• Recently, the leading technology market analysis firm ARC released a market report – “How Digital Transformation is Changing the Business Value of Connectivity to Machines”. In today’s increasingly complex global competitive environment, real-time information is vital to help manufacturers at both the plant and enterprise levels make decisions that improve efficiency and effectiveness, bringing intelligence to their business.

  • It is no secret technology keeps advancing. Today, it seems to do so at an accelerated pace with a level of innovation that is nothing short of spectacular! These advances have created new opportunities for manufacturers to explore new ways to increase productivity. At the same time, these technologies have opened up greater global competition, which is now placing new pressure to be more creative with how work gets done.

  • It is no secret technology keeps advancing. Today, it seems to do so at an accelerated pace with a level of innovation that is nothing short of spectacular! These advances have created new opportunities for manufacturers to explore new ways to increase productivity. At the same time, these technologies have opened up greater global competition, which is now placing new pressure to be more creative with how work gets done.

  • I am John Meulemeester from http://www.mesa.org and I would like to add some feedback to Francisco's comments, focused on some particular items. For me, SCADA and MES are not the same and should be separated. In my 30+ years visiting factories that produce everything you can imagine, I have personally witnessed that most manufacturers have some kind of HMI/SCADA

  • I just read CapGemini’s Smart factories @ scale report. Some of the numbers in it caught my eye. The report is good and the methodology seems solid. And yet I believe that with such self-reported research, we need to take the findings with a grain of salt. I will be doing some critical analysis in this post.

  • As automotive manufacturers continue to accelerate the pace of electrification within their industry, it may surprise you that this might not be the greatest challenge facing these manufacturers, their technology partners and their internal IT departments.

  • We live in a world where digital technologies have warped what we now consider “normal.” For example, with the rise of the Internet of Things (IoT), it is now widely accepted that by next year, the IoT will comprise more than 30 billion connected devices. Can you imagine what 30 billion devices look like? If we are going to make sense of all this data, then we’ll need a better way to process and act upon it. Augmented Reality could be our best option.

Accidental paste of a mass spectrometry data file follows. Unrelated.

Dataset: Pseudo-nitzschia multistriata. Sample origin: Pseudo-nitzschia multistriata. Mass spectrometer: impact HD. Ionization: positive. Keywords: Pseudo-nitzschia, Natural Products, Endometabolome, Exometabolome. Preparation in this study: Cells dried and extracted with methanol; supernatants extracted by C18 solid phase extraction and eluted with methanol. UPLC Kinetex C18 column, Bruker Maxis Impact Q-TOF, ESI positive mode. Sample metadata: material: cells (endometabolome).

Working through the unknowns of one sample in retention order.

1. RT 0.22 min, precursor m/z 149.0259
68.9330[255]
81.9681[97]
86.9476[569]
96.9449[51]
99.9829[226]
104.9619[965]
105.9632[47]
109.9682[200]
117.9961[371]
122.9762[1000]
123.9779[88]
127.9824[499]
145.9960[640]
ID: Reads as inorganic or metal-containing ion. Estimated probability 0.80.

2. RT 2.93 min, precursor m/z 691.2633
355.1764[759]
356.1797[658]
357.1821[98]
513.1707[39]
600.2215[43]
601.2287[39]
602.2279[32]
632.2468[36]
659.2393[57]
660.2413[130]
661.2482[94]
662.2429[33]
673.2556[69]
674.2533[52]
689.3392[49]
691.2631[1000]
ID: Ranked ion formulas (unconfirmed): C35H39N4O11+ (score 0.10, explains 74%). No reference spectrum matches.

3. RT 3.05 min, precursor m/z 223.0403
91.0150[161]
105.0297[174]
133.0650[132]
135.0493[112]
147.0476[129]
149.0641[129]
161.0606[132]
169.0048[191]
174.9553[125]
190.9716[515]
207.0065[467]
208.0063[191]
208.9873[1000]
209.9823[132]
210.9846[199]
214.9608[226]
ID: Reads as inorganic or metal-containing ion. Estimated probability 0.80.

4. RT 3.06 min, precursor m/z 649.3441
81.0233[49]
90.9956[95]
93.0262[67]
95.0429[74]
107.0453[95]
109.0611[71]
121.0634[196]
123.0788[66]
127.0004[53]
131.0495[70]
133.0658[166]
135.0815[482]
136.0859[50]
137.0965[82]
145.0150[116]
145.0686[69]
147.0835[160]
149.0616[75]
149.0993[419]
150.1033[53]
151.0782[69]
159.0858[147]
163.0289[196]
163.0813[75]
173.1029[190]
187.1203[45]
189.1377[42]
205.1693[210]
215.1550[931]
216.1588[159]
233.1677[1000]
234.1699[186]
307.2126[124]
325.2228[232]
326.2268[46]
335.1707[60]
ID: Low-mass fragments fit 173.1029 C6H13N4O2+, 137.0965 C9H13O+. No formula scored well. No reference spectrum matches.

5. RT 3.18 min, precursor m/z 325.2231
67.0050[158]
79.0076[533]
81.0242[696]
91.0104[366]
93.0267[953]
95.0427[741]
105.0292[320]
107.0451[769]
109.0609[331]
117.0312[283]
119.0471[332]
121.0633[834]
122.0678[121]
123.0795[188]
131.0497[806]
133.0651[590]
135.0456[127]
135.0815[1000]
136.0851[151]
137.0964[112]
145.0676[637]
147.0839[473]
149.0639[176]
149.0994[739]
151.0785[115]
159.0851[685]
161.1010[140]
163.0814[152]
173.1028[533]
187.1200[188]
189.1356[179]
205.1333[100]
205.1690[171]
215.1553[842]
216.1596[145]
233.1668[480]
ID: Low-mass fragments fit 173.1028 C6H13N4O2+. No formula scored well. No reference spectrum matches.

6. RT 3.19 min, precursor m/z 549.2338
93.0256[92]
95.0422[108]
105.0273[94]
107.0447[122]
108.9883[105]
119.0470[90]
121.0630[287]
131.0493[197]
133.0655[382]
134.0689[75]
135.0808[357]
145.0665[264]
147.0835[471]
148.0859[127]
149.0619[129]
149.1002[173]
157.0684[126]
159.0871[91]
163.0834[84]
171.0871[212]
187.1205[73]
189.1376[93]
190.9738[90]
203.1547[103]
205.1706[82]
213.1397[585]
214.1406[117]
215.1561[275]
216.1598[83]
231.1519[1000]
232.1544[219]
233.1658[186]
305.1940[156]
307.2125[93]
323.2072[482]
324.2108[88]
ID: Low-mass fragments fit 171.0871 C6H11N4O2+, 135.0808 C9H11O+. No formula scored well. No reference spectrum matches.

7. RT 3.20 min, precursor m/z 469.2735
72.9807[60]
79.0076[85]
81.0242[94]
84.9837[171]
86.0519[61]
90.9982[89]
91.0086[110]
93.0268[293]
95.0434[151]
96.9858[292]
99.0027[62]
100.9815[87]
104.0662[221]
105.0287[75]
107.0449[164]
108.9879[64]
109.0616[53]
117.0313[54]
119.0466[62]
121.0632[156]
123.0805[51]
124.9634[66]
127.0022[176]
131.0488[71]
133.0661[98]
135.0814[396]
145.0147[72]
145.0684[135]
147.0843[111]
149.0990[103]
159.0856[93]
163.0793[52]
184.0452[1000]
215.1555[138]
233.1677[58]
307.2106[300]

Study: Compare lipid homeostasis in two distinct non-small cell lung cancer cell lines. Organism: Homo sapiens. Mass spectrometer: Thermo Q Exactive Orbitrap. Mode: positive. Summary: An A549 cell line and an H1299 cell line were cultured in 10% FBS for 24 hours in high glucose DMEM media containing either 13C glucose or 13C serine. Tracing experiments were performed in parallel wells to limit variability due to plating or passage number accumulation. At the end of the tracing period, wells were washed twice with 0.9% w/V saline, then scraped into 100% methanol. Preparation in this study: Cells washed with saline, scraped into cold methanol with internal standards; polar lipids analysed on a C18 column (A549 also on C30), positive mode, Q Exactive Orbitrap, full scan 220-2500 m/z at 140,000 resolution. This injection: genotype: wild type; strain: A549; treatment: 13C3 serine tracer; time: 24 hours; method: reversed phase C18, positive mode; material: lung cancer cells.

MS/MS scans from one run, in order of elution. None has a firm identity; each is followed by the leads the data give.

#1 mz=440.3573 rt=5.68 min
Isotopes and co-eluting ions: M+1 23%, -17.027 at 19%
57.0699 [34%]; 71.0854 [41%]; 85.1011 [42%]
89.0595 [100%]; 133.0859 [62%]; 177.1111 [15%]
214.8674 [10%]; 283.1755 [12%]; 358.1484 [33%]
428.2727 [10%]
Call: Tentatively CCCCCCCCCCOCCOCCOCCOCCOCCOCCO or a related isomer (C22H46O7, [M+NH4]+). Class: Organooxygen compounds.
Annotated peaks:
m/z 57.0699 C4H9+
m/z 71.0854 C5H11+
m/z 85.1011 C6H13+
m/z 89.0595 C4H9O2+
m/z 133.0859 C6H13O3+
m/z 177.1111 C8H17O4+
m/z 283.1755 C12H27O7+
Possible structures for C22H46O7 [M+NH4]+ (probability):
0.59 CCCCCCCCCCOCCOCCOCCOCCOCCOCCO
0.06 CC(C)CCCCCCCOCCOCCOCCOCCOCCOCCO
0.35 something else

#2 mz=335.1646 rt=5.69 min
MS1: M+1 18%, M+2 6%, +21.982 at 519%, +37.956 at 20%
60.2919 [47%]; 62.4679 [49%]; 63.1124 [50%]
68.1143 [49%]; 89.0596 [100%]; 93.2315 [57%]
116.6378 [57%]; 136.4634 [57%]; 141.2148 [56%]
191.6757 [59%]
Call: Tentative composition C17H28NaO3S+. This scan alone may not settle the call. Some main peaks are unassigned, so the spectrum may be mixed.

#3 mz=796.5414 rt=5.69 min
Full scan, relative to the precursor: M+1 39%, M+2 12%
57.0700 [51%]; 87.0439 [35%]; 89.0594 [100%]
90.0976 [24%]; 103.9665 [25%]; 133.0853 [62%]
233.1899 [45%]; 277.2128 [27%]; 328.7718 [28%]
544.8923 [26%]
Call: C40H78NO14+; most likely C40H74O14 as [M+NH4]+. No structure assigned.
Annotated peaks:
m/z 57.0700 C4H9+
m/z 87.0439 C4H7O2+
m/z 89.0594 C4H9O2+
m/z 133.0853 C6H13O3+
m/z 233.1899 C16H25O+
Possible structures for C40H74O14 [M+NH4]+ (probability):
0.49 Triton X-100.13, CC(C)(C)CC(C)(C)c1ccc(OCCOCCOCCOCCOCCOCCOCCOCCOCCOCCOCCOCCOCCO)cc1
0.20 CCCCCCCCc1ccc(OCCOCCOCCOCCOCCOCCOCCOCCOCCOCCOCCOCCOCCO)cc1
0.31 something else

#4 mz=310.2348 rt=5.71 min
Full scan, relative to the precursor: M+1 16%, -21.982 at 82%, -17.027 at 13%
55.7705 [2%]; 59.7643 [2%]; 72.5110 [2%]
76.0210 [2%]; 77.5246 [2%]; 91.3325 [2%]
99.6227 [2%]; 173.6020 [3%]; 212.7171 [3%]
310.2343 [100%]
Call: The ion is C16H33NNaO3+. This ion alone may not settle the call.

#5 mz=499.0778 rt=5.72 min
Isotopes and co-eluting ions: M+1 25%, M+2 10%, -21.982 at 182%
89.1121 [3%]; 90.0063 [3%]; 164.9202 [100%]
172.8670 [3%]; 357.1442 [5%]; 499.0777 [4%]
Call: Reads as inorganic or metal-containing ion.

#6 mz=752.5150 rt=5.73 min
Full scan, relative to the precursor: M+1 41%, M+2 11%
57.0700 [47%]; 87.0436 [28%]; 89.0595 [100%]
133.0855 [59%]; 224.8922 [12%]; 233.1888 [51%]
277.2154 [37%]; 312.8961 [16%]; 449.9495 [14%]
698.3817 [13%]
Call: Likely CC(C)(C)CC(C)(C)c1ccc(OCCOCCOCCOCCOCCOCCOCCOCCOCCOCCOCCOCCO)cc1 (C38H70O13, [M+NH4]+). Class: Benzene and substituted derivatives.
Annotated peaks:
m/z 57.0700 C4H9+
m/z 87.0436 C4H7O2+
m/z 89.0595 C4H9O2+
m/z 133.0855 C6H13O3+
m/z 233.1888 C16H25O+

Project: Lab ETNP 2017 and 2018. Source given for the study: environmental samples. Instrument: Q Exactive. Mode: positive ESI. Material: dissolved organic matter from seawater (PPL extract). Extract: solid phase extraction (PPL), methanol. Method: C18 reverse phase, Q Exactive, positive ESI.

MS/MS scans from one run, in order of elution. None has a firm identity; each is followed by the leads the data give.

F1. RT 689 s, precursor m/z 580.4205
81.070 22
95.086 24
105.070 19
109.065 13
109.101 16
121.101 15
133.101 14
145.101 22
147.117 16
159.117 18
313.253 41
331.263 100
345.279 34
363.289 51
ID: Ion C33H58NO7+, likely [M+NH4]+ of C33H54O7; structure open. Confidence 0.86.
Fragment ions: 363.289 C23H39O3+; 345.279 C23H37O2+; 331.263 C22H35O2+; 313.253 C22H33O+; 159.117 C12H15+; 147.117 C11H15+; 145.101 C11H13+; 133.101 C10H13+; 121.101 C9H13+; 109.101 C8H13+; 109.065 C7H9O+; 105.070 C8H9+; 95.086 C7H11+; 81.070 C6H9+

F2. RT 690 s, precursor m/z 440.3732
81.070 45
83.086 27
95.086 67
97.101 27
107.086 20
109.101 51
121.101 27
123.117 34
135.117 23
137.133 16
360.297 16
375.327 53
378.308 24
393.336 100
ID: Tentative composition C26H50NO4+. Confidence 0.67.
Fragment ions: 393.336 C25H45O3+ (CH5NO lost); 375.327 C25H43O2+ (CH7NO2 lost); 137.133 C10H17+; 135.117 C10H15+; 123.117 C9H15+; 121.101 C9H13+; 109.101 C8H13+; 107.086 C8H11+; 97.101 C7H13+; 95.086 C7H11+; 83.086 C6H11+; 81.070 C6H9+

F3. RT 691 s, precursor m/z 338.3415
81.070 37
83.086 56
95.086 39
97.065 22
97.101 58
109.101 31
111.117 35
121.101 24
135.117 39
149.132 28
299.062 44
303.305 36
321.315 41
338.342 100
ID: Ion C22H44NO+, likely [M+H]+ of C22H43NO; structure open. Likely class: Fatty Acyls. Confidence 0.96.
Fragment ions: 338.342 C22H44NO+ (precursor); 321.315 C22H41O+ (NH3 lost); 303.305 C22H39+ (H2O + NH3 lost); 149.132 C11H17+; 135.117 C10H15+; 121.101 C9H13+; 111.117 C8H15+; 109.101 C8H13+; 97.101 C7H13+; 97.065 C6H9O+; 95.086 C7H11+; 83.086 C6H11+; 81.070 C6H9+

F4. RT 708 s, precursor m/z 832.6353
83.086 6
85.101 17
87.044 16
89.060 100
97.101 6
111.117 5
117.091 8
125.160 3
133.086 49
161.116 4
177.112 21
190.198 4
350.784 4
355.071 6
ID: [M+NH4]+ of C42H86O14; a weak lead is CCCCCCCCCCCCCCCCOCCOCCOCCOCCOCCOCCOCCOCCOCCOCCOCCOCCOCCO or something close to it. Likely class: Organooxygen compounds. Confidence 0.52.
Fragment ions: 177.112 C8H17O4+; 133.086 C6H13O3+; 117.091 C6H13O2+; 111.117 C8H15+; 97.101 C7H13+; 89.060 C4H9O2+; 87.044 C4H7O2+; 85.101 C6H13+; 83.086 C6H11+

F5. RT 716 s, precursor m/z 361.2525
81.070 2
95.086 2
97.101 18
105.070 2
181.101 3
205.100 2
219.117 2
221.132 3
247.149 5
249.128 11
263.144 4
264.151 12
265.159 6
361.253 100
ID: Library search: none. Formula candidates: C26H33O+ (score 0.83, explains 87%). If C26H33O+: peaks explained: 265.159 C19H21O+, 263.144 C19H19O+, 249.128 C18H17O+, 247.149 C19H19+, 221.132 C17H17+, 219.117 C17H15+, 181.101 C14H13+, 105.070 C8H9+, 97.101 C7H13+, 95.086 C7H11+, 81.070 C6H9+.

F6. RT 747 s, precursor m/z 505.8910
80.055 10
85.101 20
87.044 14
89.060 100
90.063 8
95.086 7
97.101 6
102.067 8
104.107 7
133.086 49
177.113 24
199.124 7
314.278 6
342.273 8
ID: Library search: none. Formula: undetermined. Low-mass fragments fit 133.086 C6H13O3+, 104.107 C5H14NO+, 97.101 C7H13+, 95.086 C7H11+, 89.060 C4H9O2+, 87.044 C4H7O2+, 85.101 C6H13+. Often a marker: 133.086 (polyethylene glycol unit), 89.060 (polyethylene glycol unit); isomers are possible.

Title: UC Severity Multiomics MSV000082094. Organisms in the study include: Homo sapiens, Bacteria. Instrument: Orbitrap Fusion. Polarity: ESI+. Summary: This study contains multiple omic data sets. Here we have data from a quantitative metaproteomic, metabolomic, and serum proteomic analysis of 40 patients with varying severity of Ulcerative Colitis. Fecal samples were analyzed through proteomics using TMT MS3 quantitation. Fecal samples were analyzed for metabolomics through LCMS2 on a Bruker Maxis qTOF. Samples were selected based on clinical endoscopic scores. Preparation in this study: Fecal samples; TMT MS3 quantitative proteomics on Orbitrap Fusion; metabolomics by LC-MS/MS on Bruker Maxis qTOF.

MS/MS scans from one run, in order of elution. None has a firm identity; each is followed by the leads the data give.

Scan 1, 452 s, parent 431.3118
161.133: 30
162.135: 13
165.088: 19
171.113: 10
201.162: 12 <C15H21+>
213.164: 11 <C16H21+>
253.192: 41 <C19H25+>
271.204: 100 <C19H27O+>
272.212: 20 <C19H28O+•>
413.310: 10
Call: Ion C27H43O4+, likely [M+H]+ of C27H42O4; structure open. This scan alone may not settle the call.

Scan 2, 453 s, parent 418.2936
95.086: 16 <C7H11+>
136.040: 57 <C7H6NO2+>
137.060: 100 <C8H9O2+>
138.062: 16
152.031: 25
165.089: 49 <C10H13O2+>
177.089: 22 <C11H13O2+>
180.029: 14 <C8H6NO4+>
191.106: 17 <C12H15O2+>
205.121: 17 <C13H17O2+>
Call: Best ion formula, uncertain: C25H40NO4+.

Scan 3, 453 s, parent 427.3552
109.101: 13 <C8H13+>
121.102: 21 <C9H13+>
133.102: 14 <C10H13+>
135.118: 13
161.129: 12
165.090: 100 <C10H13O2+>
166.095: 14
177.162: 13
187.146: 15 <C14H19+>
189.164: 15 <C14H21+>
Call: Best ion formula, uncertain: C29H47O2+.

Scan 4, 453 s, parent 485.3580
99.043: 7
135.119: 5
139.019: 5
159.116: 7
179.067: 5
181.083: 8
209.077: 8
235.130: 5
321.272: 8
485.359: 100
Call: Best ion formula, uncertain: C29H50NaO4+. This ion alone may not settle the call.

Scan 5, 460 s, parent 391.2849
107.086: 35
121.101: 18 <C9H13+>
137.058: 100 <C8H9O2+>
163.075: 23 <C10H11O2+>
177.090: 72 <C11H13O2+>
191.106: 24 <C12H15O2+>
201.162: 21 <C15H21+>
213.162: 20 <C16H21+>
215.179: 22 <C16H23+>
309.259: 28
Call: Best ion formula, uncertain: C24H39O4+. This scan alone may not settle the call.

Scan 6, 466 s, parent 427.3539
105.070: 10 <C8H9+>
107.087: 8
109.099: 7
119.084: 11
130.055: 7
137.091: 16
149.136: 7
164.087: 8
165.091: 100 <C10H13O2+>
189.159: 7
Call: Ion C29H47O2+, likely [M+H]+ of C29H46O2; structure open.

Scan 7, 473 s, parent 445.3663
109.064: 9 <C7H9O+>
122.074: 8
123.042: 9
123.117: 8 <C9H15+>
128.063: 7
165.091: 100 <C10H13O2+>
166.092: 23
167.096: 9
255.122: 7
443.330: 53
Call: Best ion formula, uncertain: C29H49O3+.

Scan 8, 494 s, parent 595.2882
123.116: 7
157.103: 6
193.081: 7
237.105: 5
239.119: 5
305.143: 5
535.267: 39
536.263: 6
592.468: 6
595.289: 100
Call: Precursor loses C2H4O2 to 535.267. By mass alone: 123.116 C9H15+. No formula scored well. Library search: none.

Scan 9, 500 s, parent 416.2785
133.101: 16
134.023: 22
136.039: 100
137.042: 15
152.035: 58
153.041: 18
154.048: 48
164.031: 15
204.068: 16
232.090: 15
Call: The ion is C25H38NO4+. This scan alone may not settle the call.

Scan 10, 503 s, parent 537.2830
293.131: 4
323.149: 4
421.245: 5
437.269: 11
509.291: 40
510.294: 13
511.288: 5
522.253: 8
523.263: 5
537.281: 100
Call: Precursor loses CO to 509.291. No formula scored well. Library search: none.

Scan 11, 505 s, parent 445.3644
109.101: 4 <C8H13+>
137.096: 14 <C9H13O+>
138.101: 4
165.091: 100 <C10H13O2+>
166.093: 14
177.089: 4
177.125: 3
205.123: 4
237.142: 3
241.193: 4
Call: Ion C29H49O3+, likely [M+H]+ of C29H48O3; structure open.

• With all the focus on new technologies and how the world of manufacturing is digitally transforming, it is easy to lose sight of what the repercussions will be with regards to how people will do their job. One thing is certain – it will be different!

  • Instead of a painful, time-consuming and costly process, what if being audited by the FDA, or any other regulatory body, was just part of the day to day routine? For the MedTech industry this makes perfect sense – it would not only reduce the financial overheads associated with being audited, it would also substantially reduce time and business risk.

  • Perhaps the most important feature of the smart factory, its connected nature, is also one of its most crucial sources of value. Smart factories require the underlying processes and materials to be connected to generate the data necessary to make real-time decisions. In a truly smart factory, assets are fitted with smart sensors so systems can continuously pull data sets from both new and traditional sources.

  • To bake a good cake, you must get the processes right. These include mixing to the right consistency and baking at the correct temperature for the appropriate length of time – but fundamental to your success is the recipe. To create your masterpiece, you must add the right ingredients in the proper quantities. The same is true for the MedTech manufacturers producing combination medical devices.

  • Speed, efficiency and effectiveness. These are three very different things but are often associated with each other. According to folklore, the fastest doesn’t always finish first - so is efficiency and effectiveness what you should be striving for? Design of Experiments (DOE) is like this. You can conduct experiments fast, but what if you miss an important interaction because you can only experiment with one factor at a time?

  • Some time ago in 2019 Tom Jenks wrote a great article that defined a Digital Twin and provided a high-level overview of the potential benefits. This technology has come of age, given recent advances that have occurred with the Internet of Things (IoT), machine learning and Artificial Intelligence. By providing access to a greater number of data points coupled with the ability to better predict other variables, it is now possible to achieve far greater calibration between the physical and digital worlds. These developments have significantly increased the value of the Digital Twin.